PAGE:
The Fed's move will likely accelerate the risk-positive momentum at work since the European Central Bank's bond-buying scheme to get borrowing costs down for euro zone members was approved by Germany's constitutional court.
MSCI's broadest index of Asia-Pacific shares outside Japan rose 0.9 percent after U.S. stocks rallied to multi-year highs, with the Standard & Poor's 500 Index hitting its highest close since December 2007 on Thursday.
Japan's Nikkei stock average opened up 1.1 percent.
The Fed said it will buy $40 billion of mortgage-backed debt per month until the outlook for jobs improves substantially as long as inflation remains contained, acting on its dual mandate to maintain low inflation and tackle unemployment.
The Fed also said it was unlikely to raise interest rates from current lows until at least mid-2015, extending the timeframe for such a move from late 2014.
"The Fed decision to introduce the newest round of quantitative easing is less QE3 and more QE Infinity," said Neal Gilbert, currency strategist at GFT Forex in New Jersey, noting that no limit has been set on the intervention.
"With Europe getting their act together (at least temporarily), the Fed flooding the market with cash, and China talking stimulatory infrastructure projects, the three largest influencers of market dynamics could be creating a bull market for at least the near term," he told Reuters by e-mail.
Gilbert expects the strongest reactions in the euro against the dollar, while the yen may face the unintended consequence of appreciating against the dollar to levels that the Japanese authorities would find uncomfortable.
Japan's top financial diplomat Takehiko Nakao declined to comment on Friday regarding currency movements following the Fed's move.
The dollar traded up 0.1 percent at 77.57 yen, recovering from the seven-month low at 77.13 yen touched on Thursday. The euro held steady at $1.2987, just below a four-month high at $1.3002 reached on Thursday.
The dollar index measured against a basket of key currencies hovered near a four-month low of 79.18 hit on Thursday.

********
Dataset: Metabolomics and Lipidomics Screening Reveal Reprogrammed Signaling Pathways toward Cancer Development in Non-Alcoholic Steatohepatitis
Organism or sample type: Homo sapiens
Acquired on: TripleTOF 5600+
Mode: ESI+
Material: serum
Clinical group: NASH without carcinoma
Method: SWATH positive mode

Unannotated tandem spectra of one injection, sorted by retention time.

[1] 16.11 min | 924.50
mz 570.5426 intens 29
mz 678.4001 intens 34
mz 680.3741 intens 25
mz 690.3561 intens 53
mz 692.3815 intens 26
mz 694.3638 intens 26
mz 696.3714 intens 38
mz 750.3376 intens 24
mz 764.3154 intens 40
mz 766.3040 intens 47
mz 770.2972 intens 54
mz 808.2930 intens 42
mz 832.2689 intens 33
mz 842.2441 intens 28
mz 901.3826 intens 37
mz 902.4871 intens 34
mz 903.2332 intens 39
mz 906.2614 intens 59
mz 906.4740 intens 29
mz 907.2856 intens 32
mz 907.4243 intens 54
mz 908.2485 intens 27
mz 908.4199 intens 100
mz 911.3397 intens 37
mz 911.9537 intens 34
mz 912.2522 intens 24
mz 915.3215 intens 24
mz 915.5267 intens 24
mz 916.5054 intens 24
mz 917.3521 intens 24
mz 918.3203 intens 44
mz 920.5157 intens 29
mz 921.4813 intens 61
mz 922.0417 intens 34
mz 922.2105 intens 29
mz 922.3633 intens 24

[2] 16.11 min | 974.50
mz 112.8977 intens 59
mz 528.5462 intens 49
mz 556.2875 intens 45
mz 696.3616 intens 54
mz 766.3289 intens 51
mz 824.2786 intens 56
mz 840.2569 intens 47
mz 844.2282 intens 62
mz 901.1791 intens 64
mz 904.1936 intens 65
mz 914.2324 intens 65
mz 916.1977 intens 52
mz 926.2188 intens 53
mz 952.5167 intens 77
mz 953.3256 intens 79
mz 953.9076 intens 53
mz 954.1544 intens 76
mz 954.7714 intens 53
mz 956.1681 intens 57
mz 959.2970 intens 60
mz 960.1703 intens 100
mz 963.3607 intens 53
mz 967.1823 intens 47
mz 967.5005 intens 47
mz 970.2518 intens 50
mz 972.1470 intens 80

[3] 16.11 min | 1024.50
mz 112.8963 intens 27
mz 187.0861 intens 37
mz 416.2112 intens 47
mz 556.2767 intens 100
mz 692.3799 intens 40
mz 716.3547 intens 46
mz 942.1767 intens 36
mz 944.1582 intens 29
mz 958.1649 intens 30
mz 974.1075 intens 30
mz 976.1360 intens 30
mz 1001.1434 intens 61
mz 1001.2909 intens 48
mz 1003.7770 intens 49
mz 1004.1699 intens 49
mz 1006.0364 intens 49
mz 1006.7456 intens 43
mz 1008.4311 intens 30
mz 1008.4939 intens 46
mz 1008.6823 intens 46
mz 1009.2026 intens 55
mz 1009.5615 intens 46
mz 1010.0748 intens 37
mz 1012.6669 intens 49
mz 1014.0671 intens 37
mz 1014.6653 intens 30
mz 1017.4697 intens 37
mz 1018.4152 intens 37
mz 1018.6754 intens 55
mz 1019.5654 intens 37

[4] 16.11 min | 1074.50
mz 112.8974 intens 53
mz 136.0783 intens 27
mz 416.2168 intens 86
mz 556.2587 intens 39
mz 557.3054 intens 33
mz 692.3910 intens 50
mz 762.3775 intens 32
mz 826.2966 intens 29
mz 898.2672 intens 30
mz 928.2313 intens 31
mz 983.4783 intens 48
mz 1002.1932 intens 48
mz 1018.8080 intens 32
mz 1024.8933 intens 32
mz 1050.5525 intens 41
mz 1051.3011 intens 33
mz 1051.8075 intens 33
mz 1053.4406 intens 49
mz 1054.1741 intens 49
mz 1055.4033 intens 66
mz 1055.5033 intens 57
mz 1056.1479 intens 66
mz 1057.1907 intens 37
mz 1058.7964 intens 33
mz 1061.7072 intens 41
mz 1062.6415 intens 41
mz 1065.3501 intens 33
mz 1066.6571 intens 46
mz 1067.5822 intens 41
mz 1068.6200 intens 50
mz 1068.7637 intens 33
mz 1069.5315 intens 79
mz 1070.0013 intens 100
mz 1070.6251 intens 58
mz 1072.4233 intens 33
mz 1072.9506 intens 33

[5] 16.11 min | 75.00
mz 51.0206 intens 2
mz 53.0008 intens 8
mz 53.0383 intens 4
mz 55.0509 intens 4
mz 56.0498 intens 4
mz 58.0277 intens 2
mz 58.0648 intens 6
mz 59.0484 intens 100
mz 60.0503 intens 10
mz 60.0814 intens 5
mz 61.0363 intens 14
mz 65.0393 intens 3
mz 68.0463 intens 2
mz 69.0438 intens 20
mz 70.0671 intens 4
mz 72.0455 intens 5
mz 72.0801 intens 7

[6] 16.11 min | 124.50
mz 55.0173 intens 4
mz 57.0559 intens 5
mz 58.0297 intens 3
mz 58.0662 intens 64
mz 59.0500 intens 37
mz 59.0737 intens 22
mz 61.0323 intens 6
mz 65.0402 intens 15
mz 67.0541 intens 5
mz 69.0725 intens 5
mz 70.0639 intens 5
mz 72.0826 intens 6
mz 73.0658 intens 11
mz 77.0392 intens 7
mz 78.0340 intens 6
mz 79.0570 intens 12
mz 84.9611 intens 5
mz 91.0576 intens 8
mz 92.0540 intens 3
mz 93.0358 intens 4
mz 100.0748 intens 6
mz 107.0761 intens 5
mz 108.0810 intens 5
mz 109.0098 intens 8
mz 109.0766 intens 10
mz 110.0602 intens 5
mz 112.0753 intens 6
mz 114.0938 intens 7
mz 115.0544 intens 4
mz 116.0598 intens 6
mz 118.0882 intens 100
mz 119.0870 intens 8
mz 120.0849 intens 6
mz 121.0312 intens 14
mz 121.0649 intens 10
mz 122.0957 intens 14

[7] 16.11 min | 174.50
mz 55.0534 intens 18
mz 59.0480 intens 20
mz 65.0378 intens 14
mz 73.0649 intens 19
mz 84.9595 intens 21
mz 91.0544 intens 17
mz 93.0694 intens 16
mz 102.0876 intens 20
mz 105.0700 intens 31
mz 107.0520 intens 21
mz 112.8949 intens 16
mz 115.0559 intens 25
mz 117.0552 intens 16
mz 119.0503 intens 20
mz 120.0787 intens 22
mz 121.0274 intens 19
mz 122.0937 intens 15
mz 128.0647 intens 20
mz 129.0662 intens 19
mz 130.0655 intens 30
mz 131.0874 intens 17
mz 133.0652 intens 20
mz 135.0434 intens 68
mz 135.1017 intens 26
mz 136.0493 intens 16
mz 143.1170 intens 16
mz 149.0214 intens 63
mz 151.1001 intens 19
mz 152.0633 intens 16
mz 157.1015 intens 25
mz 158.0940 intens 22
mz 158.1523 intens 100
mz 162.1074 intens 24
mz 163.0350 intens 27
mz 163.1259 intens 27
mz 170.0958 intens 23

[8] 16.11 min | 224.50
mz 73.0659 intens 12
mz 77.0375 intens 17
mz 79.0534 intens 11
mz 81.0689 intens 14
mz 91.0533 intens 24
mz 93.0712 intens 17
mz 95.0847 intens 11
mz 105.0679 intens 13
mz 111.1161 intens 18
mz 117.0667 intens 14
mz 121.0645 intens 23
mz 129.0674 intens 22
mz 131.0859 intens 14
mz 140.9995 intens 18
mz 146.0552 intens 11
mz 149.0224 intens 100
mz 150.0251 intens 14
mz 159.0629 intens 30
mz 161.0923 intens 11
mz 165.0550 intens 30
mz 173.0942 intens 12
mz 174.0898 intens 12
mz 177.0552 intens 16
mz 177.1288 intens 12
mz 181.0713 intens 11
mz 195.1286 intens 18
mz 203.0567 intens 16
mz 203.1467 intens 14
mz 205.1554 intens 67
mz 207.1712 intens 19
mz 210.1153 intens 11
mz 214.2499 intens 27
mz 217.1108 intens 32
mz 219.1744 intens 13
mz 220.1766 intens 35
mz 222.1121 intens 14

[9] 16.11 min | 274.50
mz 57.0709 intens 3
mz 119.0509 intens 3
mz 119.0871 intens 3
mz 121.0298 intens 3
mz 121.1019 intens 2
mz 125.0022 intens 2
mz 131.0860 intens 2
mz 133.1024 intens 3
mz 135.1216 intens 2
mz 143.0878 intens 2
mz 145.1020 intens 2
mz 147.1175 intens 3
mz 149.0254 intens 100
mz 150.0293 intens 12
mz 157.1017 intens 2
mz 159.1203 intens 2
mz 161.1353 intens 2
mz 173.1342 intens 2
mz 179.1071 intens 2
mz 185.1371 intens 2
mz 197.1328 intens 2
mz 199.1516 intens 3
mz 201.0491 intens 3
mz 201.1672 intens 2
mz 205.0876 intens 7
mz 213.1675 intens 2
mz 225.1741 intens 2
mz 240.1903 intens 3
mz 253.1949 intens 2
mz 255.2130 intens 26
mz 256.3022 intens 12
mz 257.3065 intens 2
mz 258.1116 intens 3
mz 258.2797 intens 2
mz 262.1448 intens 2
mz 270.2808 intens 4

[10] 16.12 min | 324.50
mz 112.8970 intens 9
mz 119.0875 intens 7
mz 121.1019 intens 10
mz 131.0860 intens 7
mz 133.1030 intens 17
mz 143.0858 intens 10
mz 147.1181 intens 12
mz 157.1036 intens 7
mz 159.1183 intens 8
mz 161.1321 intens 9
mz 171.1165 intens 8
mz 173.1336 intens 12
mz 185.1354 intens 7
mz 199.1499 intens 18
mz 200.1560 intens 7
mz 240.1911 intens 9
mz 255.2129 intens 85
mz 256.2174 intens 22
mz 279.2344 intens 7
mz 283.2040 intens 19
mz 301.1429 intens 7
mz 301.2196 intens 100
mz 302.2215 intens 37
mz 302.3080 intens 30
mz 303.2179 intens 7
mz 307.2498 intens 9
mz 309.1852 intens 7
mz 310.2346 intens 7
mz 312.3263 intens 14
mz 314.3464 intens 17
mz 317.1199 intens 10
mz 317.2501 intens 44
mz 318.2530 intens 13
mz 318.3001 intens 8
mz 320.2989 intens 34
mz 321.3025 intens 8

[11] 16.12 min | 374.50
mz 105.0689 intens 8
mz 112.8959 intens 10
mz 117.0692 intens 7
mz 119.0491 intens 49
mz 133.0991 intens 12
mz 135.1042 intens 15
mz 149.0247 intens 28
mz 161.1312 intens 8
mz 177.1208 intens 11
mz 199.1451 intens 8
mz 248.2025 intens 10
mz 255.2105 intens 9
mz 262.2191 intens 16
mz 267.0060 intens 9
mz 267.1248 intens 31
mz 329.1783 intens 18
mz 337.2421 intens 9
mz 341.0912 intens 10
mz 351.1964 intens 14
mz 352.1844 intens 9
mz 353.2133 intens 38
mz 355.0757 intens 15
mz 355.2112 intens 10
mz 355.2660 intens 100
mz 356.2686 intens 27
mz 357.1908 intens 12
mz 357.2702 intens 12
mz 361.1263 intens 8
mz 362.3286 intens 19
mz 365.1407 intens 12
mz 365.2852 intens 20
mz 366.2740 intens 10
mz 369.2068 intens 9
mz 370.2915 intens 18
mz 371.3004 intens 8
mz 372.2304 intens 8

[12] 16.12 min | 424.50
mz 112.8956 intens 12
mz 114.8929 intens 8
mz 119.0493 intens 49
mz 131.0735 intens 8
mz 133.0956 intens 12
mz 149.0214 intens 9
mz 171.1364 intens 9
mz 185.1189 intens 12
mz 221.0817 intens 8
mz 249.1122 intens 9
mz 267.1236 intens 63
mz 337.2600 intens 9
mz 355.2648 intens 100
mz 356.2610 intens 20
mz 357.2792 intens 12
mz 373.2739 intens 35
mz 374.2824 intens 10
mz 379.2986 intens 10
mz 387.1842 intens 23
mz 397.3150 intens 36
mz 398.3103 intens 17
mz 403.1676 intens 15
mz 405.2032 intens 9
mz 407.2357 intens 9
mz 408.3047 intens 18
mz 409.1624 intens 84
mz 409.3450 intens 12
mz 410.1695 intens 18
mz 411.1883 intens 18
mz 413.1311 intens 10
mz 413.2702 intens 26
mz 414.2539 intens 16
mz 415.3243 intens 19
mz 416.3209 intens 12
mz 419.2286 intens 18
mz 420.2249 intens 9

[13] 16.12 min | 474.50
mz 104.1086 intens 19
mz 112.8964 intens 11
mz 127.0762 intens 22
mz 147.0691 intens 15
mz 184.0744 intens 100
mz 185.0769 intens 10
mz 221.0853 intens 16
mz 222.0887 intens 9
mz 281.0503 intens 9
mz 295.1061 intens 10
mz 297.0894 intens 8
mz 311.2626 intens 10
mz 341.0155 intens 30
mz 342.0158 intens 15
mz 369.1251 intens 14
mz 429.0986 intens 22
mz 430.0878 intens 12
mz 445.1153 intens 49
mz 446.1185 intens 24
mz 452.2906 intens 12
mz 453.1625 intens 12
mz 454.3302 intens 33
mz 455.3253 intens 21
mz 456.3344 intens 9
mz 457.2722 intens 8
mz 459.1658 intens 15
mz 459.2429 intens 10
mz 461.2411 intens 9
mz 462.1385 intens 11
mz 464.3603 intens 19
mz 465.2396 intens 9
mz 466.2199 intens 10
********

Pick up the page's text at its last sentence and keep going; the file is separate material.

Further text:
Oil eased from overnight gains, with U.S. crude futures down 0.1 percent at $98.17 a barrel while Brent eased 0.2 percent to $115.68.
The Thomson Reuters-Jefferies CRB commodity index rose 0.55 percent on Thursday, a sixth straight gain, to touch the highest level since March.
Jeff Sica, chief investment officer of Sica Wealth Management which currently manages over $1 billion in client assets, real estate and private equity holdings, now sees gold as the ultimate investment in the face of mass liquidity creation and the weakening dollar.
"The appeal of gold as a shelter from fear and a secondary currency has never been greater," Sica said in an e-mail to Reuters, adding he expected commodity prices to continue rising.
Spot gold steadied at $1,766.75 an ounce, after surging 2 percent on Thursday to a high of $1,772.26, its highest since February 29.
Sica doubted that market euphoria will last long, as investors will soon shift their focus to the weak economic fundamentals and the risk of relying heavily on a government entity for its growth.
"As the central bank takes this responsibility and commits to its execution, any attempt to return to an economy that relies on free market fundamentals will be extremely difficult - the Fed has crossed the point of no return," he said.
Asian credit markets were steady, with the spread on the iTraxx Asia ex-Japan investment-grade index staying near its lowest level since August last year.
Copyright Thomson Reuters 2012